Nevada State College symposium helps give at-risk Las Vegas students motivation to graduate

Juniors and seniors from four area high schools attended a Student Leadership Symposium at Nevada State College, 1125 Nevada State Drive. It’s a fair bet that none of them expected to hear what motivational speaker Roy Juarez Jr. had to say.

Juarez spoke for nearly an hour, holding the teens’ attention as he detailed his life as a homeless 14-year-old with his 9-year-old brother and his 2-year-old sister living on friends’ and family’s couches and on the streets. His mother had fled from his physically abusive family, and when she met a man who would take her in and protect her, he wouldn’t take the children. Miraculously, after trials and tribulations and eventually finding a responsible adult who believed Juarez could make something of himself, Juarez returned to and graduated from high school, went to college and became homeless again by choice. He traveled the nation and lived in his car as he toured the country, telling his story. His siblings are also thriving, and they have all reconciled with and have a loving relationship with their birth parents.

The message may have hit home for many of the students, who come from some of the valley’s most economically depressed areas, including the areas that are zoned to Clark, Eldorado, Silverado and Sunrise Mountain high schools.

“We’re really not a neighborhood school,” said Leilani Shive, assistant principal at Sunrise Mountain High School, 2575 Los Feliz St. “Our zone is only a little over a mile wide but 7 miles long. It goes all the way to Las Vegas Boulevard and includes a lot of trailer parks, weekly rent motels and low-income housing. It’s a challenge because our kids aren’t from the same neighborhood, and they don’t know each other.”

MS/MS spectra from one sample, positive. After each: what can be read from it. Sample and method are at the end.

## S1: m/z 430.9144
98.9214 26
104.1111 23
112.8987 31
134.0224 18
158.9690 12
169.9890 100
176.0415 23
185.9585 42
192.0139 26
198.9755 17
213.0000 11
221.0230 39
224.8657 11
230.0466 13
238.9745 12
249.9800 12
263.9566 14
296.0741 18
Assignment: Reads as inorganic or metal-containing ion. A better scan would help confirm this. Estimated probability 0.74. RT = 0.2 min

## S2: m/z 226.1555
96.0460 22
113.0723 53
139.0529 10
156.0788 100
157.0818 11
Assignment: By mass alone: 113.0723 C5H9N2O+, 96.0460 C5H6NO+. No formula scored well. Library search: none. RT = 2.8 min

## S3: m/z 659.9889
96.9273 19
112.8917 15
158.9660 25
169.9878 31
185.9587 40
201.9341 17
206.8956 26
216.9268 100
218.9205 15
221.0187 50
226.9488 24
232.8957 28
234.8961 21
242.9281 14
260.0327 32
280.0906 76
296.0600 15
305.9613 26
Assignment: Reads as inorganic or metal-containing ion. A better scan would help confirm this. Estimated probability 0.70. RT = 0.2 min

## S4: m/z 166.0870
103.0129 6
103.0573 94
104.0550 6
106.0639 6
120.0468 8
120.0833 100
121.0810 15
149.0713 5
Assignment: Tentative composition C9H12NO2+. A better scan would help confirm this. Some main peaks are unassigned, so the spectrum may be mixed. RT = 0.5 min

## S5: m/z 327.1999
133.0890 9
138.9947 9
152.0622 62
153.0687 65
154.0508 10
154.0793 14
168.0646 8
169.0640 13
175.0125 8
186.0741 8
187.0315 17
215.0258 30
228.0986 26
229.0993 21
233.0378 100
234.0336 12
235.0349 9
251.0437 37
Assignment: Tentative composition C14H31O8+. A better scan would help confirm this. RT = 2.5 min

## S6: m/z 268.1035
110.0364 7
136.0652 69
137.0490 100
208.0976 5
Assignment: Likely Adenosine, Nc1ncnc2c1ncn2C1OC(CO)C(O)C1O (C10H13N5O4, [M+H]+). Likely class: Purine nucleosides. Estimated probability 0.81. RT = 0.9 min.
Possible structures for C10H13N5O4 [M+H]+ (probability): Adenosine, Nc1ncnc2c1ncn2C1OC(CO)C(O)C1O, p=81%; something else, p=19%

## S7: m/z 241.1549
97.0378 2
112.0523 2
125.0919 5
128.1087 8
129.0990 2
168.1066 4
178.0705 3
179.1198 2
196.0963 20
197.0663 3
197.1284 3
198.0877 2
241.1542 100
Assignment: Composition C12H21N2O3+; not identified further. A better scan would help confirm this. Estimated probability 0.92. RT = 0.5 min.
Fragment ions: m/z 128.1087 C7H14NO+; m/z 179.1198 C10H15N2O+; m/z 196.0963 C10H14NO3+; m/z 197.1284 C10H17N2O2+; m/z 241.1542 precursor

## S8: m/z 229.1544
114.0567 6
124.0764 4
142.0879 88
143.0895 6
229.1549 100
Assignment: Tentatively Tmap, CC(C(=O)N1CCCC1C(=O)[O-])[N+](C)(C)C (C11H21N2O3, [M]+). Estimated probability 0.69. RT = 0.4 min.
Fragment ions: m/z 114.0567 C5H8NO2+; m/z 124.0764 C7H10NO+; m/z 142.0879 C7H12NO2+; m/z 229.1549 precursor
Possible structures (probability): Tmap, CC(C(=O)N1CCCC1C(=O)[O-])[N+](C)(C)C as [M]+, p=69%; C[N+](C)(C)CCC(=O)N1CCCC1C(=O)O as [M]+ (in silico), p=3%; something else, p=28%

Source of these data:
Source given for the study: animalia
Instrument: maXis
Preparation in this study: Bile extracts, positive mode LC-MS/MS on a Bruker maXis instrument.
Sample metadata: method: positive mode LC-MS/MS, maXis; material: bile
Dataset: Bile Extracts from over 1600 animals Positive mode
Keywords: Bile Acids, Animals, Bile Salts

The leadership symposium was sponsored by the district’s Family and Community Engagement Services, United Way of Southern Nevada and Nevada State College. It hosted first-generation students who utilized United Way’s Family Engagement Resource Centers to overcome barriers and challenges to stay on track to graduate.

“We’ve sponsored the Family Engagement Resource Centers at the four schools for four years,” said Terri Janison, vice president of community and government relations for United Way. “These are students who have been identified by the school district as needing the assistance provided by the program. It was the school district that found the motivational speaker. I think they really brought a lot out of everybody.”

In addition to the Student Leadership Symposium, the program has taken students to several college tours and special events designed to provide resources to help them succeed.

“At the very beginning of the year, we went to a leadership conference sponsored by (Clark County) Commissioner Lawrence Weekly,” said Vicenta Montoya, the main coordinator of the resource center at Sunrise Mountain High School. “It was the Latino Conference at West Las Vegas Library. A lot of the students were impressed with the presentations. Many of them also participated in the Latino Network of Southern Nevada that Councilman Bob Coffin put on.”

The program has offices in the schools and provides resources for both students and parents, including outreach services for food, clothing and counseling and access to Rosetta Stone licenses for parental English acquisition.

“The ESL rate is something like 85 percent at Sunrise, and it has one of the highest rates of free and reduced lunch and one of the the highest number of minority students at any school in the valley,” Montoya said. “It’s a turnaround school, and we’ve gone from a 59 percent graduation rate to over 70 percent. The program is providing caps and gowns for over 50 students this year.”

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To reach East Valley View reporter F. Andrew Taylor, email or call 702-380-4532.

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